Levelling The Land

You will probably remember the Heap from last week’s post, if not before: a mound of top soil about four feet high that separates the two pockets of planting along the fence on the northern boundary of the garden. Sitting smugly beneath the annual weeds, pinning a collection of equally unsightly ladders and pipes against the fence, and blocking the view of the sub-border beyond. With most of the weeds stripped off, King of the Hill began the gruelling task of barrowing this mountain little by little up to the vegetable garden, while I took my spade and got stuck in to the compact clay around it. Starting from the near end, I began to dig trenches from the fence to roughly the front of the anticipated border, sifting each spadeful by hand to find and remove the tiny white pieces of bindweed root, and plenty more beaded braids of crocosmia corms. I made slow painstaking progress towards the heap, which dwindled gradually beside me. For a change of view, and also to get out of the way of the barrow when I came too close to the heap, I temporarily shifted my approach to the far end of the border. No bindweed was evident in the soil here so progress was rather faster, although plenty of couch grass roots and big gnarled roots from old trees and hedges lay in wait. Slowly a tunnel was cleared along the back of the remaining heap, when King of the Hill’s blistered hands decided that we would work around the remnant of the heap for the time being. At this point we also ran out of weekend, so it seemed a sensible choice. The following evening, spurred on by this tempting new patch of space, I resumed digging from the near side, making faster progress as the soil here became clear of bindweed. King of the Hill finished the final patch, joining the pieces into a single prepared space, as I took a break to cook tea. Energy replenished, I then came out and shovelled soil around the border, replacing a patch that was rather contaminated from not-entirely-benign bonfires with excess earth that had built up further along the border, before raking it all level. If you squint, you can barely notice that the border becomes rather three-dimensional towards the front/right. We had released a lovely clear view back along the fence from the bottom planting, which is currently dominated by hot pink cosmos, towards the house. And in the process acquired some temporarily light and crumbly soil just waiting for some plants. Preferably before rain and/or footfall returned it to a solid sheet of clay, albeit a weed-free one. Over the following few evenings, there was much lumbering about of pots, teasing of roots*, digging of holes and ceremonious placing of plants. Surprising how long it takes, but several hours of planting later, there is the first glimmer of a young border. There are still plenty of plants waiting to be placed in the garden; some which I will find space for in the gaps here, and some which will have to bide their time a little longer until the remaining borders are prepared – one narrow one along the back of the house beneath the path, and an L-shaped border around the front plot, which is currently awaiting turfing and planting. The last of the soil heap still needs to be barrowed away, and the front edge of the border defined and planted, giving all the plants a chance to find their feet before autumn draws in, but these remaining tasks can’t detract from the satisfaction at the results of our hard work so far.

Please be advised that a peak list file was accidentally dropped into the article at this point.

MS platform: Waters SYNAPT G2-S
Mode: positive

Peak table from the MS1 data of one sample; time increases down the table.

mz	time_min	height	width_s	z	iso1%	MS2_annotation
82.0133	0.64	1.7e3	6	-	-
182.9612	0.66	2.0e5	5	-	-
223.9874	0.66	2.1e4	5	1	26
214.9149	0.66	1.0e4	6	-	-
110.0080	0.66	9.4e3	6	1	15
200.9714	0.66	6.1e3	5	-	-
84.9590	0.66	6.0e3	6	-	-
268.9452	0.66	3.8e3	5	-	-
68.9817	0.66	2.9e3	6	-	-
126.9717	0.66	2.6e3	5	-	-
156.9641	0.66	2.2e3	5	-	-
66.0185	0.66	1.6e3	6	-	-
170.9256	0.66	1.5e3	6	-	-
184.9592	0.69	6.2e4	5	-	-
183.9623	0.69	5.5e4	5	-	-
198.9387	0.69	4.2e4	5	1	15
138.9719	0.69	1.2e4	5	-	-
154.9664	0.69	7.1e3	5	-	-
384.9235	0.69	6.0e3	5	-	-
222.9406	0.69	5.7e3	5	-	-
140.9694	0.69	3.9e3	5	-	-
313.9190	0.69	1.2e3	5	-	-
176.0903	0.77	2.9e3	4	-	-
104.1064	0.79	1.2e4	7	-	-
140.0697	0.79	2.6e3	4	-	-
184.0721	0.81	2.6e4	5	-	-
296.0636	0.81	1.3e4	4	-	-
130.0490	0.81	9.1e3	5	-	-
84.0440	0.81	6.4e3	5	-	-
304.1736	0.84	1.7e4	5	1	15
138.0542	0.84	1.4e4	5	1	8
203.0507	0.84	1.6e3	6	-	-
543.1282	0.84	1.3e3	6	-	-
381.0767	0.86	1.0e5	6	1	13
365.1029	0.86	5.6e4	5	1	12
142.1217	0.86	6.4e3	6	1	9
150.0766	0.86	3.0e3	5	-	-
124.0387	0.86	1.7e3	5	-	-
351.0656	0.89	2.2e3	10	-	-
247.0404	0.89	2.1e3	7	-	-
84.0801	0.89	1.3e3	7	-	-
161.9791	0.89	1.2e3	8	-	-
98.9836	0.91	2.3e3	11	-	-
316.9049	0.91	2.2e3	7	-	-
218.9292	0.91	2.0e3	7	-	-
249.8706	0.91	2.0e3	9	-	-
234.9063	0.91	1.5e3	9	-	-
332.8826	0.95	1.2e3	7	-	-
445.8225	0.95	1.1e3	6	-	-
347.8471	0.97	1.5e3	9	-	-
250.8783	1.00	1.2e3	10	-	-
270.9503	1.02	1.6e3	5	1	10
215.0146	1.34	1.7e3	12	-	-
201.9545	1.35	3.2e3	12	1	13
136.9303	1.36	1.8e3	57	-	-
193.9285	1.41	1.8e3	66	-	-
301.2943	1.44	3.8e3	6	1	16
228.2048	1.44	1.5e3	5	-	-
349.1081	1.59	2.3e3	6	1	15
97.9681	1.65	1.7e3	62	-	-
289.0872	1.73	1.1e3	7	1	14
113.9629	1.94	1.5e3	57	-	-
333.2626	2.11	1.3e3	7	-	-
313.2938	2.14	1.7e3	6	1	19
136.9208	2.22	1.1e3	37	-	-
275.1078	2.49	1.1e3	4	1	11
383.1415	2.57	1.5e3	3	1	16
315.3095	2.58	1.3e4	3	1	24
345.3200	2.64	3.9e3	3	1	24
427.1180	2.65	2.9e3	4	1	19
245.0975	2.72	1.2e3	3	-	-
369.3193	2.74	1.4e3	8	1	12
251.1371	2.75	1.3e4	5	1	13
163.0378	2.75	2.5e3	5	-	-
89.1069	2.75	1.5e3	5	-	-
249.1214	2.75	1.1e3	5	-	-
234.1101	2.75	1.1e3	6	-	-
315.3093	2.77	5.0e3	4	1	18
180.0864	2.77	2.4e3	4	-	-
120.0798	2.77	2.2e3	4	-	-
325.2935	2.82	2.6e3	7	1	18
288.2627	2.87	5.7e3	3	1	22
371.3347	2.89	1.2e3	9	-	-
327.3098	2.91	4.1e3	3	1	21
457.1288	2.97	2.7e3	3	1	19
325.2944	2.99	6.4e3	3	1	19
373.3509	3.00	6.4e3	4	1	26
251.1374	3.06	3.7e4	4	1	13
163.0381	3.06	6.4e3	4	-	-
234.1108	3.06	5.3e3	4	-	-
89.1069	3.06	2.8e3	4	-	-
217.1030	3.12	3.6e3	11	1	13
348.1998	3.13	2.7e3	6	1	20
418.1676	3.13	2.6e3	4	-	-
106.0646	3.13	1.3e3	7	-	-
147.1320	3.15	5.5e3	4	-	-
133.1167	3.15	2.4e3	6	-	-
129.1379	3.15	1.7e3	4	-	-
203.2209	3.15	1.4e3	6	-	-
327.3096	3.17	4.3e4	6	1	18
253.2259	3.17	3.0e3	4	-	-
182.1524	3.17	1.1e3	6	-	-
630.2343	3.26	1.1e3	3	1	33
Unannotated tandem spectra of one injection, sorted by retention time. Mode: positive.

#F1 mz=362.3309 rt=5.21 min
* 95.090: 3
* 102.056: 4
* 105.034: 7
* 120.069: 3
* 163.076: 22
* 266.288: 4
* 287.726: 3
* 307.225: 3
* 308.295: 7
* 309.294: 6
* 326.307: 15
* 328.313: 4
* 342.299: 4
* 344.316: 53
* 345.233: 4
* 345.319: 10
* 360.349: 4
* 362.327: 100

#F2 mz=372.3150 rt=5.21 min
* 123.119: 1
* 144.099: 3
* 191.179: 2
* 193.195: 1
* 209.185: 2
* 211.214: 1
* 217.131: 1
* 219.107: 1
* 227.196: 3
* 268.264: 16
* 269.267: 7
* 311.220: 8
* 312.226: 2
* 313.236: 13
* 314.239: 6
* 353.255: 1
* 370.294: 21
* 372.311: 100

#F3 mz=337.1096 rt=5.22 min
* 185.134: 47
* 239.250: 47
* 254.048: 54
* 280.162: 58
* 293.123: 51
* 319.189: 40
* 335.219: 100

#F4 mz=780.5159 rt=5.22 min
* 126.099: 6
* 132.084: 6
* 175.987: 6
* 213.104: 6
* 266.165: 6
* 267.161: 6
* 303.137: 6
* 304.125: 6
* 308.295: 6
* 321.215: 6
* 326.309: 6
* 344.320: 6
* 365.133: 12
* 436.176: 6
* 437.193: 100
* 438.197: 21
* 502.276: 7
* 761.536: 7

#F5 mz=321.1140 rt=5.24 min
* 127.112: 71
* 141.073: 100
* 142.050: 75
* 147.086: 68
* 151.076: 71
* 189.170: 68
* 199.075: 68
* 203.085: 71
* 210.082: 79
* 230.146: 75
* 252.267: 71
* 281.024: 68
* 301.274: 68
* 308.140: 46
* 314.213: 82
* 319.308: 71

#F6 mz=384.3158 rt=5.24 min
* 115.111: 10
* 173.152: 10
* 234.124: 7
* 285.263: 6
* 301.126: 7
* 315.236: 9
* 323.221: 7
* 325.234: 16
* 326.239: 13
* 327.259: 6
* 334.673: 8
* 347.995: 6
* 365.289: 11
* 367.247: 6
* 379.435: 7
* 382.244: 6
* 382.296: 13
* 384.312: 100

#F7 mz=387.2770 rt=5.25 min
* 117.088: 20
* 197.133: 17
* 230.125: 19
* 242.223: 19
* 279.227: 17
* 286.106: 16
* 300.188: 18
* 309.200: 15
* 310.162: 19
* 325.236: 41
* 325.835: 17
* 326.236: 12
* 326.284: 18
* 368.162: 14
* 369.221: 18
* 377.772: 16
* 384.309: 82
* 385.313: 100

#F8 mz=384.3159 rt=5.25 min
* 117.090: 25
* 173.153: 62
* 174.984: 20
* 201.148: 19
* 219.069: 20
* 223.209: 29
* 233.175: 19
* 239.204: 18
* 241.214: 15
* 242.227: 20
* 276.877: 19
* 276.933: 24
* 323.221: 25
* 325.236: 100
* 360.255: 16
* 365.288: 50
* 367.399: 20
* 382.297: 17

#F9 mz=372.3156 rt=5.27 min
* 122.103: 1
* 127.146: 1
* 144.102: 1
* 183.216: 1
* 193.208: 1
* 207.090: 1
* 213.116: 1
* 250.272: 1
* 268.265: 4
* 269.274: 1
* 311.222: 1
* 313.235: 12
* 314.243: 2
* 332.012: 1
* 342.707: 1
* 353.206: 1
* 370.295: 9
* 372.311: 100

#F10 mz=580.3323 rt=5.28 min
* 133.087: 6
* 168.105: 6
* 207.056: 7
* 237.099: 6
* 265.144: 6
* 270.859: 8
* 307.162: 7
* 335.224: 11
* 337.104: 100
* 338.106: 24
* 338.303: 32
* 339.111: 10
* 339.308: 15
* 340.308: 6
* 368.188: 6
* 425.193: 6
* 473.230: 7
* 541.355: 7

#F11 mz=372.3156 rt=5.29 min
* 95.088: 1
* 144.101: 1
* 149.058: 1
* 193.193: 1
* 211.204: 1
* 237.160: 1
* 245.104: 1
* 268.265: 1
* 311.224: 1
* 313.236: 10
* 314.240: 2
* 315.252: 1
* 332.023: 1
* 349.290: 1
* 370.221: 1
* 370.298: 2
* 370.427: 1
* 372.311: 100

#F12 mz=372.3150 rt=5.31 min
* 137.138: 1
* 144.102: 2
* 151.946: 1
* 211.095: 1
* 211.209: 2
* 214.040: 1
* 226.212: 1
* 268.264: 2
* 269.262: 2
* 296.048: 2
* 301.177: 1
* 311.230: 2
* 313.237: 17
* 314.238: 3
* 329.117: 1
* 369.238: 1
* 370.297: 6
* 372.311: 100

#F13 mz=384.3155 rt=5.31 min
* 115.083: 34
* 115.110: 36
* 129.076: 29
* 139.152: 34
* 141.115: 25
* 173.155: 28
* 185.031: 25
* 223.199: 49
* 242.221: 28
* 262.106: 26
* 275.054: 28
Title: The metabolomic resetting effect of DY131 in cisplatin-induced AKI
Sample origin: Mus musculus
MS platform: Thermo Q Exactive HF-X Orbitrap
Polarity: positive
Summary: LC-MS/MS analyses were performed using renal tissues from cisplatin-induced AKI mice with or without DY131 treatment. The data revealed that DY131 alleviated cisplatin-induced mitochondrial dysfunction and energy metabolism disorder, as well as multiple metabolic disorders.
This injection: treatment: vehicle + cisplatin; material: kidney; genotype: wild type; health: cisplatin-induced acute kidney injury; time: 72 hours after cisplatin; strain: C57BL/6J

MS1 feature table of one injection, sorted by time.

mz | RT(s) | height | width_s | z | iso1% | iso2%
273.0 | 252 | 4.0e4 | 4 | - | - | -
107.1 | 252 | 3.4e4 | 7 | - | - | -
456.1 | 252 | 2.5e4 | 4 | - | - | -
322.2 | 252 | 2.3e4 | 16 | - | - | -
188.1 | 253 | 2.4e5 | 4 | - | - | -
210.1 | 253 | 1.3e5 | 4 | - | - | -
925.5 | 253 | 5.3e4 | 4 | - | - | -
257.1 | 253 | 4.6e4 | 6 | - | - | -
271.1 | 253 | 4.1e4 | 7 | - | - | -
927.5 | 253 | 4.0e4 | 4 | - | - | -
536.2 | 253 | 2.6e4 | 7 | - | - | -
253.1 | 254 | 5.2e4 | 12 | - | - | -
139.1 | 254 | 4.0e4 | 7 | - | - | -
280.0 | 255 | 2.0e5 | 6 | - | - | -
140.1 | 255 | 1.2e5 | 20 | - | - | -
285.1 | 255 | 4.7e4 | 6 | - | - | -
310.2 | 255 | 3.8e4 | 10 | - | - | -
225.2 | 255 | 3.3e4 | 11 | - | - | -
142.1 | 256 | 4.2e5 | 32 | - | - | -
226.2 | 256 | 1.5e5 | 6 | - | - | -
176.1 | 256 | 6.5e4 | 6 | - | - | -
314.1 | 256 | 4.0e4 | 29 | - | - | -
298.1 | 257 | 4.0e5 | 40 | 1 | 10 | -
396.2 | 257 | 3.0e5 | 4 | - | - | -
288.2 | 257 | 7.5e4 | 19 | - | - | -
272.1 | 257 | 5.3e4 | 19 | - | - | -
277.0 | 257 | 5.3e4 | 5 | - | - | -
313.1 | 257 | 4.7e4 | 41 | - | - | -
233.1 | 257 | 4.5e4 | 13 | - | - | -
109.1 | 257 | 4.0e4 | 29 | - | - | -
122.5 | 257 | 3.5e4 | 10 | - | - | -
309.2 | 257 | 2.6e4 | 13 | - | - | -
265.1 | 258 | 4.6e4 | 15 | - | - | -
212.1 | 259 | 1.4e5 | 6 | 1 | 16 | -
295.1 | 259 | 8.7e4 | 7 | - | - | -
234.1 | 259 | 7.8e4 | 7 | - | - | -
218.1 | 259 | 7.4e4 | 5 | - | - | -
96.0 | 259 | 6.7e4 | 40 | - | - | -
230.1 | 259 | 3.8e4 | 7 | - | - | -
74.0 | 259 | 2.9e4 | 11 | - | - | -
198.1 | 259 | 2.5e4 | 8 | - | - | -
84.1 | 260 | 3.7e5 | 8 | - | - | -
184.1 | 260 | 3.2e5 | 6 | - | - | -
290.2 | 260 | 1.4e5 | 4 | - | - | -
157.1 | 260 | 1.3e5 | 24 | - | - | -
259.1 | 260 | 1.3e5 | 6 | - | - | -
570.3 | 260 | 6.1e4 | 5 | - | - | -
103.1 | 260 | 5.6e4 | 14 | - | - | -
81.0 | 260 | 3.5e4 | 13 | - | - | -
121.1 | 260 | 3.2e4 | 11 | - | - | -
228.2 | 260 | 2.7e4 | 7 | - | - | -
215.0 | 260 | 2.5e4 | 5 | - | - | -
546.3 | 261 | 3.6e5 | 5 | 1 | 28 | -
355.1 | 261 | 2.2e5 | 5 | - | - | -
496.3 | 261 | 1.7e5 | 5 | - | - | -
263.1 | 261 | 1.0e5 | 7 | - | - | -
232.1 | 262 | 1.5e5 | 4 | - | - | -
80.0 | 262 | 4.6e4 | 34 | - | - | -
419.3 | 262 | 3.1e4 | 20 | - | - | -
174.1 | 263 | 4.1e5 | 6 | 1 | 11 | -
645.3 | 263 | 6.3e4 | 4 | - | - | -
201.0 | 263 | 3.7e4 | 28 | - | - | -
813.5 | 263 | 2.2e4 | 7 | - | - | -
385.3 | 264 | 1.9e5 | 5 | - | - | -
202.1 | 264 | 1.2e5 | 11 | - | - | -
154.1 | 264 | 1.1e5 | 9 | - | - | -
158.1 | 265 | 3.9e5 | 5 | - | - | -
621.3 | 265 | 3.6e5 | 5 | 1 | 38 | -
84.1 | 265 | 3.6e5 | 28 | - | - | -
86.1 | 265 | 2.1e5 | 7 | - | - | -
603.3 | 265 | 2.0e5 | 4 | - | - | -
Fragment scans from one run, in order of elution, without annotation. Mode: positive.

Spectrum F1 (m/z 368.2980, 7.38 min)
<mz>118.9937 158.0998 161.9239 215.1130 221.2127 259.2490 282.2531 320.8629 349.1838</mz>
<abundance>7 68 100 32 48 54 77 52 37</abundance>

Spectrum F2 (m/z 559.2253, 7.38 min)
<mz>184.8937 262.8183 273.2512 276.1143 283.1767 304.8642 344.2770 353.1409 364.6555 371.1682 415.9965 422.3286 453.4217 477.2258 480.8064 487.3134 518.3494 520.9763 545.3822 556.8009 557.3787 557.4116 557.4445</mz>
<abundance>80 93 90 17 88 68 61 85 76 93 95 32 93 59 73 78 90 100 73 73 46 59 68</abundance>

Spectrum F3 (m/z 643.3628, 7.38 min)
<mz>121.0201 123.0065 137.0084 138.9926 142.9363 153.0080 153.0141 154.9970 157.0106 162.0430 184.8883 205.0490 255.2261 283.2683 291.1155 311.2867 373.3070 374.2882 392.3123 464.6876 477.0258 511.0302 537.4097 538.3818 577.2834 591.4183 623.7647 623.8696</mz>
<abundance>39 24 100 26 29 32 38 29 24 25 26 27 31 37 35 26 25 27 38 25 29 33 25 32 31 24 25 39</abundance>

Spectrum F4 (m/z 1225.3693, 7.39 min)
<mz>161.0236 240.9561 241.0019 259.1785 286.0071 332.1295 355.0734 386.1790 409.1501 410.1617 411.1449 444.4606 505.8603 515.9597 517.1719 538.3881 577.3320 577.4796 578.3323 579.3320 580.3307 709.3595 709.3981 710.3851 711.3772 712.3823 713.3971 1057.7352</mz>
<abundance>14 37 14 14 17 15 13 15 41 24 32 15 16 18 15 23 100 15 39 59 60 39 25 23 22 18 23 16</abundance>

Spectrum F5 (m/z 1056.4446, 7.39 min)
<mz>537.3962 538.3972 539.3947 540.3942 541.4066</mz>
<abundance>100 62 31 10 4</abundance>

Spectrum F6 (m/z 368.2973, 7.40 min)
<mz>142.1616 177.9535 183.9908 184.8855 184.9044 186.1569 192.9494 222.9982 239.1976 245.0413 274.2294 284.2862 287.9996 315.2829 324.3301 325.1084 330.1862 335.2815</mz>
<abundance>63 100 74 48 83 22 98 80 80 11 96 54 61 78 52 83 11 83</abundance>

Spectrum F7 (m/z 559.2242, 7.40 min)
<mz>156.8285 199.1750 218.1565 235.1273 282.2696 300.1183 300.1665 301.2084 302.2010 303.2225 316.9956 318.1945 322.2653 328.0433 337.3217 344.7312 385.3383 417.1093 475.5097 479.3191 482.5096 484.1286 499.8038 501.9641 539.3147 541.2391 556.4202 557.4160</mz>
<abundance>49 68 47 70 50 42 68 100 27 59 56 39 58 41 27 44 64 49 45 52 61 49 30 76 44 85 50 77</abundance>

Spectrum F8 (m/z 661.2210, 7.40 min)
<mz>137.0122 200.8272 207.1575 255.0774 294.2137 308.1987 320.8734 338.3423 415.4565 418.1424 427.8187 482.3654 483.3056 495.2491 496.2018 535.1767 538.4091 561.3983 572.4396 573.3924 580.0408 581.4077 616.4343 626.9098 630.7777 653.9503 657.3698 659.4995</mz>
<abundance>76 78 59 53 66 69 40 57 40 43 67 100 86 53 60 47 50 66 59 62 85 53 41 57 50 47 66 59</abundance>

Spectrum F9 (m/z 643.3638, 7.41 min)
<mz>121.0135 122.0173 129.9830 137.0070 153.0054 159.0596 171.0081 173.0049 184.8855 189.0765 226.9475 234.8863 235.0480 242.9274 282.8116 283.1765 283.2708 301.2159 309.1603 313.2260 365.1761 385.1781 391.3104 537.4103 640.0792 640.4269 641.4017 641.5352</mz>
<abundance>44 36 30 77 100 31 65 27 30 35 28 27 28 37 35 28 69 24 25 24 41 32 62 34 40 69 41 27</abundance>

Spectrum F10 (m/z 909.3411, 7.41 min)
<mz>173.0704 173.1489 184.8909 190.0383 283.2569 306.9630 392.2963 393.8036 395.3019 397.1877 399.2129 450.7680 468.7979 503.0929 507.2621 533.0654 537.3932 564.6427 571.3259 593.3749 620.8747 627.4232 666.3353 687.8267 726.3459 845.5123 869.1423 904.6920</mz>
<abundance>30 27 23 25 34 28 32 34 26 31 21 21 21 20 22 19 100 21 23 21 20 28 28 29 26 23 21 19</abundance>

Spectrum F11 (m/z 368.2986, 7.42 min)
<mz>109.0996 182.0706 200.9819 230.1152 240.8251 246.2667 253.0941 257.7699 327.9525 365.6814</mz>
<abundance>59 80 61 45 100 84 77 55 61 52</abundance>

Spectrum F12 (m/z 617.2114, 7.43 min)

* If you can define “teasing” as ” trying to ram a hand fork into a solid lump of clay with roots baked into it”


6 thoughts on “Levelling The Land

  1. Love your definition of “teasing”!! Excellent teamwork there, and lo, another border is born! Nice reclamation job, and all that sifting should mean the plants don’t get choked by obnoxious perennial weeds. Its really looking good Sara, the birth of a new garden. Exciting. Hope the blisters heal quickly.

    • I hope I’ve done enough to keep the bindweed down, it can be pretty devastating when it wraps around everything! So exciting to see the last of the ‘big’ borders start to come together.

  2. Oh my lord, and I’ve been whining about having too many plums when there are stalwarts like you out there dealing with Giant Heaps (I think that one merits the capital letters). What a wonderful border that is going to be – a job well done!

    • Thank you Kate! Sadly we’ve not found the time to deal with our plums too, the only opportunities we had they were too wet to pick so sadly they have fallen to the ground. Still next year things should be very different!

Comments are closed.